Take the 2-minute tour ×
Stack Overflow is a question and answer site for professional and enthusiast programmers. It's 100% free.

For the project I'm working on, I can't use the [dbo] schema. From looking at the EventStore source, it doesn't look trivial to use a non-dbo schema.

So far, the best I've come up with is to use a custom dialect like this:

  • Sub-class CommonSqlDialect
  • Add a private instance of MsSqlDialect
  • Then override all virtual properties of CommonSqlDialect to do something like

Example:

public override string AppendSnapshotToCommit
{
    get { return customizeSchema(_msSqlDialect.AppendSnapshotToCommit); }
}
private string customizeSchema(string dboStatement)
{
    // replace "[dbo]" with "[notdbo]", 
    // replace " Commits" with " [notdbo].Commits", 
    // replace " Snapshots" with " [notdbo].Snapshots"
}

I also have to customize the InitializeStorage property to replace "sysobjects" with "sys.objects" so I can add an additional constraint on the schema name.

This works, but it seems like there should be wireup options for customizing the schema and table names.

UsingSqlPersistence(...)
    .WithSchema(...)
    .WithCommitsTable(...)
    .WithSnapshotsTable(...)

Is there a clearly better way to handle this that I've missed?

share|improve this question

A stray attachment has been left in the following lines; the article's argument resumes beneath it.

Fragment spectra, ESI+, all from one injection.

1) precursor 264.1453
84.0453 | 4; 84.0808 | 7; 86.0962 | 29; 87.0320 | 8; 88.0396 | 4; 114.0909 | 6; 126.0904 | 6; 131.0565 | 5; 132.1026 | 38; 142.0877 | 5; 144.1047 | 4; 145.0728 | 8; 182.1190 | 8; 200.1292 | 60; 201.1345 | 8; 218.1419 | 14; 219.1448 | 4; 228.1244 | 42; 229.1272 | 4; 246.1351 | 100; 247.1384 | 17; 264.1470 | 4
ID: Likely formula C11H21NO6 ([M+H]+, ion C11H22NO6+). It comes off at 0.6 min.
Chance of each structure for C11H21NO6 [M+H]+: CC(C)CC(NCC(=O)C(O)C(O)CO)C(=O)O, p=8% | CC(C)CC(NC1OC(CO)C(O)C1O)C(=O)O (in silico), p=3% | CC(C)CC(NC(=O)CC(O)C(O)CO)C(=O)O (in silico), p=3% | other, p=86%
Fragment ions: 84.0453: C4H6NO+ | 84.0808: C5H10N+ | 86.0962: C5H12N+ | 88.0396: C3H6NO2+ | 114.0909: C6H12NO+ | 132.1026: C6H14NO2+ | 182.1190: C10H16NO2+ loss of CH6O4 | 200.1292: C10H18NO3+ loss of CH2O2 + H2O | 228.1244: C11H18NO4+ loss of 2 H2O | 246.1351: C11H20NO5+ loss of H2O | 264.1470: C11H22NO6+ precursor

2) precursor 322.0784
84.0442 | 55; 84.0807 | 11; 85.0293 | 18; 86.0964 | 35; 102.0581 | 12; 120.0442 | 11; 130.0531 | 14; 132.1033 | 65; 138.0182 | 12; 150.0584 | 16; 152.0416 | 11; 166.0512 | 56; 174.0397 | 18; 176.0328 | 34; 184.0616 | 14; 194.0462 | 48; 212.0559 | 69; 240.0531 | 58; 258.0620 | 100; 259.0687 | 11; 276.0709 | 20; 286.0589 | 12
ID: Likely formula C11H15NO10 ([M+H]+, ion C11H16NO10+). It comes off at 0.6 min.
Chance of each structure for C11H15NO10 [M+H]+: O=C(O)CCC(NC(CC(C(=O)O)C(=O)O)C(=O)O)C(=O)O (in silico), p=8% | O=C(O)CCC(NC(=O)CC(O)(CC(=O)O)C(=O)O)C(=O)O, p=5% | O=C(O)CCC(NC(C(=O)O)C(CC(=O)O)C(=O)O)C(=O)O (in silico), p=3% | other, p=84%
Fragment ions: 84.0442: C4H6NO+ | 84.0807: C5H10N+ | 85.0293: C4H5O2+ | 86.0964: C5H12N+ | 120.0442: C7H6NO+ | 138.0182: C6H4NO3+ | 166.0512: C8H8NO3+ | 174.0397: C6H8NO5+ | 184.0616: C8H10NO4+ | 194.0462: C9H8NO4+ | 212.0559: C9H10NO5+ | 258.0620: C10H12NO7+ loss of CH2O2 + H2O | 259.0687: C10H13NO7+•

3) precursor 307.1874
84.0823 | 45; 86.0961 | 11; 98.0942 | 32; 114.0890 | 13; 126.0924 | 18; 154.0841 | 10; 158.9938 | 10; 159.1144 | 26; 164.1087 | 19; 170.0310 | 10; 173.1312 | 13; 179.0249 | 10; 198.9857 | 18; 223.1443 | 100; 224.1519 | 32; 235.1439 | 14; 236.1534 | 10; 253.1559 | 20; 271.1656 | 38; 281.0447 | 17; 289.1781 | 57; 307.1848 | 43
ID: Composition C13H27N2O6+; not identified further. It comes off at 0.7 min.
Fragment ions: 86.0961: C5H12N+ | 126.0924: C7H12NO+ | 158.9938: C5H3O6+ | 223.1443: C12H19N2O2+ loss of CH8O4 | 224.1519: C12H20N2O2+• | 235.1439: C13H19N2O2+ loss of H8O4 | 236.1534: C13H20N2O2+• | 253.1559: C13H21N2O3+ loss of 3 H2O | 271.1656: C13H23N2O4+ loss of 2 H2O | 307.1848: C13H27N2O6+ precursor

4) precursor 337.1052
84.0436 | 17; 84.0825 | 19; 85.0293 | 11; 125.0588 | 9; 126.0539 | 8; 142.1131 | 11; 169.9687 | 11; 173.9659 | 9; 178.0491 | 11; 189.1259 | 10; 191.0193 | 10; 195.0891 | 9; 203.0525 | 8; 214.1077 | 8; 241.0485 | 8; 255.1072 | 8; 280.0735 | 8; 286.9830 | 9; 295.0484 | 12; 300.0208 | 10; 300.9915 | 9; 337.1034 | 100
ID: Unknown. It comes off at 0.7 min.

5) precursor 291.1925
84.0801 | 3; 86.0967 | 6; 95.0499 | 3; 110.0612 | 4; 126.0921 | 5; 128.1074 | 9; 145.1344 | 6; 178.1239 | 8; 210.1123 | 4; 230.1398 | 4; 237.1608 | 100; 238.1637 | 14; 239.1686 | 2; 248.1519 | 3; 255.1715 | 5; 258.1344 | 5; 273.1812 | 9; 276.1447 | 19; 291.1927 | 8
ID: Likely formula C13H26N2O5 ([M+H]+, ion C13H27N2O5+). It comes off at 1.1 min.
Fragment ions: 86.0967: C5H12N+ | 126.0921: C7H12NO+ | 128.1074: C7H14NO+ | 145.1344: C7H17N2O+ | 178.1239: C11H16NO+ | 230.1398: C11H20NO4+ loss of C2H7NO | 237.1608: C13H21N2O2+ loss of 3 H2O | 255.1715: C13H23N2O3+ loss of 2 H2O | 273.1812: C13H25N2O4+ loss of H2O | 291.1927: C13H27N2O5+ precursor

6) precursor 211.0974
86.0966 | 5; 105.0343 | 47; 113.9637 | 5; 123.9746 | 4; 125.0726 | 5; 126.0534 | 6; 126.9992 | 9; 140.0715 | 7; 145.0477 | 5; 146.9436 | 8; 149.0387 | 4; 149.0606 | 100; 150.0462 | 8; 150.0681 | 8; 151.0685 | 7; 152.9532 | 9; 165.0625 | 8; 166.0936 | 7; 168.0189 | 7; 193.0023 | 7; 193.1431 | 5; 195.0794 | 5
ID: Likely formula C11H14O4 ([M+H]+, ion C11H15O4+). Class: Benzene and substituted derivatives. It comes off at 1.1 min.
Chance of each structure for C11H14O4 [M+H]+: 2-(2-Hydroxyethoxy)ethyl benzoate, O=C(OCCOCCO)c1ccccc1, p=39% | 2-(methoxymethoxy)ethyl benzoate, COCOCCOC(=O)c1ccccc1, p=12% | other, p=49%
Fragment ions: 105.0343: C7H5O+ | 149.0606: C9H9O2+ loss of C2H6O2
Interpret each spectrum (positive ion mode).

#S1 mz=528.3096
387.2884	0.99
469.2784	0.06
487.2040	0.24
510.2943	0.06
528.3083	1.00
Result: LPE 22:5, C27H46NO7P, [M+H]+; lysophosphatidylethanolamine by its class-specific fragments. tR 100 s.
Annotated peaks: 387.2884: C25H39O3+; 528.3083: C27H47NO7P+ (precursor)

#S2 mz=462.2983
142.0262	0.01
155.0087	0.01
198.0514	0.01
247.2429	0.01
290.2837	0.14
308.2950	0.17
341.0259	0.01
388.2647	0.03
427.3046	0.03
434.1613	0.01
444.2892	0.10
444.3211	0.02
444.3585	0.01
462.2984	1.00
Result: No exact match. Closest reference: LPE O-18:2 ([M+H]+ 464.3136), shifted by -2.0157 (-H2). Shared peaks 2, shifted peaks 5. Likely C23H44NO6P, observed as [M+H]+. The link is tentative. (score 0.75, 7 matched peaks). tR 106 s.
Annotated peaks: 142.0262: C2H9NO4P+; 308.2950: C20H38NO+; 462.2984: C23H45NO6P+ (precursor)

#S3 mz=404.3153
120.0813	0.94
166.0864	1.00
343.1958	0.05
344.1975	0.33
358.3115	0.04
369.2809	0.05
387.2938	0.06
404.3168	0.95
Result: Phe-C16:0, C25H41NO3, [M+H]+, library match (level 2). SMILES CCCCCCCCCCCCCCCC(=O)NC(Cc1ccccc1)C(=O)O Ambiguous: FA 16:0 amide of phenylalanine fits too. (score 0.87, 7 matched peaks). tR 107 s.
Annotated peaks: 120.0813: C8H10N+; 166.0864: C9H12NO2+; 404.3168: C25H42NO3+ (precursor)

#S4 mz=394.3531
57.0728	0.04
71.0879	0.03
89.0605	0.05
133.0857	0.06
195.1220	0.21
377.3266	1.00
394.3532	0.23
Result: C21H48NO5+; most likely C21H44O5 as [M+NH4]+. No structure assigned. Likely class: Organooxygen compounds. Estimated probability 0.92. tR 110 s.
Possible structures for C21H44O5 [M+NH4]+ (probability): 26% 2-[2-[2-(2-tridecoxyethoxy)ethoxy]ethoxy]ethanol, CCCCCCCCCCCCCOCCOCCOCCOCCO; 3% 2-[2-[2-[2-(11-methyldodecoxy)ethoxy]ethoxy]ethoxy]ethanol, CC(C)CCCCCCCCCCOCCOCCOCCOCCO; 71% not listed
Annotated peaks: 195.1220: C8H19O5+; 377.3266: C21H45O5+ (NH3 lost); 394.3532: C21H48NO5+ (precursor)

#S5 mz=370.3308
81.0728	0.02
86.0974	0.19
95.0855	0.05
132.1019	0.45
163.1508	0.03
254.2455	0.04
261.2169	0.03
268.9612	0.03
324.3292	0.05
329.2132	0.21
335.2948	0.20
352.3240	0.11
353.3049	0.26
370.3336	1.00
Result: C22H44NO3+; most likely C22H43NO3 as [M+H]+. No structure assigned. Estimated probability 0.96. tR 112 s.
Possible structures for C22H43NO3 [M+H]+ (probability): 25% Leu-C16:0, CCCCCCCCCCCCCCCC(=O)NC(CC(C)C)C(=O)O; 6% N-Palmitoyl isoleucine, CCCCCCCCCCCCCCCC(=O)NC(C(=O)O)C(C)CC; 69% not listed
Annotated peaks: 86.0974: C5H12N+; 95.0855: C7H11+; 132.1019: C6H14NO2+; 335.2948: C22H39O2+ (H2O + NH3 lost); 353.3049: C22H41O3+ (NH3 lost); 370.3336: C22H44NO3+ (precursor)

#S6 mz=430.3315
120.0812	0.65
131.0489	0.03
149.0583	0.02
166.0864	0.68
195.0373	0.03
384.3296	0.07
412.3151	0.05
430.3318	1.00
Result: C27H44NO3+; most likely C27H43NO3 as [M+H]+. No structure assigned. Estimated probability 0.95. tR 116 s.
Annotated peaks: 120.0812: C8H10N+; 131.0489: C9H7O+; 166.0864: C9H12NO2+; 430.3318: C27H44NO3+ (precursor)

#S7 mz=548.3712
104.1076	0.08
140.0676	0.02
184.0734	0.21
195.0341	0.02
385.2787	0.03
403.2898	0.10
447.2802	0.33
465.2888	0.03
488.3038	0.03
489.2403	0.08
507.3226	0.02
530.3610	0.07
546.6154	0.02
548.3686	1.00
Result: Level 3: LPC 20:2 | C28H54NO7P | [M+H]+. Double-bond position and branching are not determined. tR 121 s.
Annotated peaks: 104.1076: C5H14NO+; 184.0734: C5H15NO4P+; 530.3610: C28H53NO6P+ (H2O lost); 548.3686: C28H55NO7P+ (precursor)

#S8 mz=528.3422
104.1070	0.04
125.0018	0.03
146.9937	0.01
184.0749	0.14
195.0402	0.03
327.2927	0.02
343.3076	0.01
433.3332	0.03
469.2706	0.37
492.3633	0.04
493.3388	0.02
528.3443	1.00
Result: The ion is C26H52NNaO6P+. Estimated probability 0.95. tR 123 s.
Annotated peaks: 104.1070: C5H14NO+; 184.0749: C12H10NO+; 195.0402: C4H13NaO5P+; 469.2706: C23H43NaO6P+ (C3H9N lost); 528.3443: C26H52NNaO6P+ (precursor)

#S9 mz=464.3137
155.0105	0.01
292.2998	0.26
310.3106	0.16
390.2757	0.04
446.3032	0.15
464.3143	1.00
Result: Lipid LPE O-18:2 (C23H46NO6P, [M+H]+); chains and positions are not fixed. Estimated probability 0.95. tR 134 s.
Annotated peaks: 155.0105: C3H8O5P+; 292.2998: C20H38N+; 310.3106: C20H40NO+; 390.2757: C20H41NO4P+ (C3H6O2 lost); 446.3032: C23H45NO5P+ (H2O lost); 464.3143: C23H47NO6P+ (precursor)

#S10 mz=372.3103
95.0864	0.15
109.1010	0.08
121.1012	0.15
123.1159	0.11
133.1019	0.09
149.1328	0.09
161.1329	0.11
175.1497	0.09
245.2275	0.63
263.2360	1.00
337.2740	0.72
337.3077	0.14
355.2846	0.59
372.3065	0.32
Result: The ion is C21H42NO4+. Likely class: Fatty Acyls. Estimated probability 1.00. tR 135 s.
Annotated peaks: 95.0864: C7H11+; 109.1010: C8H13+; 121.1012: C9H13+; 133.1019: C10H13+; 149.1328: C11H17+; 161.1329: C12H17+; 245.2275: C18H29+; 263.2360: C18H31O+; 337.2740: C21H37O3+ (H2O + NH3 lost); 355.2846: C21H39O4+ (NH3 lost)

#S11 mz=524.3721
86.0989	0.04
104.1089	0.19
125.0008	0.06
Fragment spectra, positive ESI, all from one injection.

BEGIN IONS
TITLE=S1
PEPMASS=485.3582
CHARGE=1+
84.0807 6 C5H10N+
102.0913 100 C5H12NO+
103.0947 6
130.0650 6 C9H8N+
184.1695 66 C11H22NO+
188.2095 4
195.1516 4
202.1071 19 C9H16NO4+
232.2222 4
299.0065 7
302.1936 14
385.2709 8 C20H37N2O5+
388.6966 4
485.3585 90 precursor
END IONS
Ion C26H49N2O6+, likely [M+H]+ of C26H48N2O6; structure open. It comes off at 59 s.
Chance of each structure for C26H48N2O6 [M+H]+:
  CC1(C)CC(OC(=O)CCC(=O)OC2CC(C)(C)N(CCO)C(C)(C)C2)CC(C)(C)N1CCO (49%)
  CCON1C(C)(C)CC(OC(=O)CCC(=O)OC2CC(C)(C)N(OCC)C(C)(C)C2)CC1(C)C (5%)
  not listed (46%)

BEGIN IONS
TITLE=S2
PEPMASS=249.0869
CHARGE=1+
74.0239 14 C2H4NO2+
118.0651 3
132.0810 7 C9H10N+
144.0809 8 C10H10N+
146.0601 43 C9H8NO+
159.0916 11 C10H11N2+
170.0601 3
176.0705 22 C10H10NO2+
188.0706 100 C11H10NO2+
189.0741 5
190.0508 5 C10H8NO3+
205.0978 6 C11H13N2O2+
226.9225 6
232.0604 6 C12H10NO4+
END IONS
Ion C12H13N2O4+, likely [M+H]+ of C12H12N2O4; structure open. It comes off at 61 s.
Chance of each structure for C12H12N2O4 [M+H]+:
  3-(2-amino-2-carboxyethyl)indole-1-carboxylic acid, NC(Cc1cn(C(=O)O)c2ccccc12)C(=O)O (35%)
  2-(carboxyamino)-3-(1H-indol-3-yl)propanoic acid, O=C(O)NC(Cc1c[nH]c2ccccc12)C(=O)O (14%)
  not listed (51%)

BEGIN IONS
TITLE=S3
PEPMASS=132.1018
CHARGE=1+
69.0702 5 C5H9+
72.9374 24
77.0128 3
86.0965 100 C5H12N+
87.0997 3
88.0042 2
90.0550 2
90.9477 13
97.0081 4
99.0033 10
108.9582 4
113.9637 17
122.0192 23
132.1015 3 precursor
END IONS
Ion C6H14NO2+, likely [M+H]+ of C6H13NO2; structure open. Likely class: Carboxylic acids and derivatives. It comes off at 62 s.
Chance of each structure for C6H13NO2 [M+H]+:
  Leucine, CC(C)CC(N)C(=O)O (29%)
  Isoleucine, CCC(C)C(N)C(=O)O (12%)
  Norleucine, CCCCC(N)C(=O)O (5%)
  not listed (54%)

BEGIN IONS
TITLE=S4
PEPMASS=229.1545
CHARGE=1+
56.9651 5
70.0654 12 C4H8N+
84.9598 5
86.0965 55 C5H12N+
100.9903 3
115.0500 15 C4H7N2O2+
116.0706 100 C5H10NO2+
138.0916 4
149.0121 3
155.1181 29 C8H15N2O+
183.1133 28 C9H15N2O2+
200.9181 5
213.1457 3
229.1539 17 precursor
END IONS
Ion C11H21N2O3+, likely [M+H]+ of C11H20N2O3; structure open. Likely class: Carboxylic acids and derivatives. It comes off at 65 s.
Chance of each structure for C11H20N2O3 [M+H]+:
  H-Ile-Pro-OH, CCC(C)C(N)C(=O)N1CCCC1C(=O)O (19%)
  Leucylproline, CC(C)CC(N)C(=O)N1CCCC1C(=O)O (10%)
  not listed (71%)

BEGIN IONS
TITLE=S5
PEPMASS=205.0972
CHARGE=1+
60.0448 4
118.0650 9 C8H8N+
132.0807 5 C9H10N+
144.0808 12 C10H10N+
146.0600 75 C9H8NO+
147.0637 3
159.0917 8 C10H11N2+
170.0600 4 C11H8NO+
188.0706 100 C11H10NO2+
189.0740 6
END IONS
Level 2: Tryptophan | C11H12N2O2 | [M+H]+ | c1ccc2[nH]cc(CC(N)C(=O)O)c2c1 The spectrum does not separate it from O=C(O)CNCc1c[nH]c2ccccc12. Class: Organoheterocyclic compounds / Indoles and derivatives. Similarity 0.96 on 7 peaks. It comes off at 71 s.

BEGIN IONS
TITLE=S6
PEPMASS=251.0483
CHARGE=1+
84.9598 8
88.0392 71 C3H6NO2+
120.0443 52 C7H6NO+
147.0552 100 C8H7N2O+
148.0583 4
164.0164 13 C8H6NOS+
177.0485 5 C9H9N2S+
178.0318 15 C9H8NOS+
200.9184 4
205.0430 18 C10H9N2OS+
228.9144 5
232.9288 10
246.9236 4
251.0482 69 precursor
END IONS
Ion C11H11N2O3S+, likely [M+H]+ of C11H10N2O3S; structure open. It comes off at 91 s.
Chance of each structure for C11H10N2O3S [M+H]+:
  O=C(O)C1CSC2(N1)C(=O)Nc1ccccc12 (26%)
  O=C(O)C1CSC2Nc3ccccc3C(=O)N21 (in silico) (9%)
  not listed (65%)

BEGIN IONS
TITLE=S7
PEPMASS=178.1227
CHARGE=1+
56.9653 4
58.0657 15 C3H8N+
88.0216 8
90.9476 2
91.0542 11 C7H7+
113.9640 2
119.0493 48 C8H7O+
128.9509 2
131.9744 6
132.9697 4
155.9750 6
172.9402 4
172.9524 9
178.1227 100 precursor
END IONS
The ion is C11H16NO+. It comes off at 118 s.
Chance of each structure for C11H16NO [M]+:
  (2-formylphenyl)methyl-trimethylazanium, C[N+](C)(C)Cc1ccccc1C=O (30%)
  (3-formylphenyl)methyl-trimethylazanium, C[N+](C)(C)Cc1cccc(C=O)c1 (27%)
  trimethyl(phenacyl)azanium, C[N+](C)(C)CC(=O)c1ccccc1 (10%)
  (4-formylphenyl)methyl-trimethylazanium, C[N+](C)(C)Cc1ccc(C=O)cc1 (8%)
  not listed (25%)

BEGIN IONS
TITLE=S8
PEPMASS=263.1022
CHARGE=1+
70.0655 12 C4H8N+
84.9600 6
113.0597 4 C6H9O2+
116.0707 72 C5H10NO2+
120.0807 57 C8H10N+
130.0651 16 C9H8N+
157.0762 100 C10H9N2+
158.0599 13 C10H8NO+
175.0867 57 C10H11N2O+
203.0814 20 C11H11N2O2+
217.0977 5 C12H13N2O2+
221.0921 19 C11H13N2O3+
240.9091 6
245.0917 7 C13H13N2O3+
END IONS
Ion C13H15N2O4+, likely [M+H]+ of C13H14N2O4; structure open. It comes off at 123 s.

2 Answers 2

up vote 2 down vote accepted

While I can see a potential need to customize the table names, the existing version does not support that. All you need to do is to subclass the MsSqlDialect and then provide your custom version to the wireup like so:

UsingSqlPersistence(...)
    .WithDialect(new MsSqlDialectWithCustomTableNames());
share|improve this answer

A solution that doesn't require any code changes, and is good for security:

  1. Create a new user in database and give him read/write only access to the new schema.
  2. Set the new schema as a default schema to the user.
  3. Add a new 'EventStore' connection string to the config file.
  4. Pass this new connection to UsingSqlPersistence constructor.

All the queries in the event store are not prefixed with schema name, so changing a default schema for the user effectively 'redirects' all the calls to the new schema.

What is more, having a specific user for event store with limited permissions is a good thing anyway. Make sure that other db users don't have access to your new schema.

share|improve this answer

Your Answer

 
discard

By posting your answer, you agree to the privacy policy and terms of service.

Not the answer you're looking for? Browse other questions tagged or ask your own question.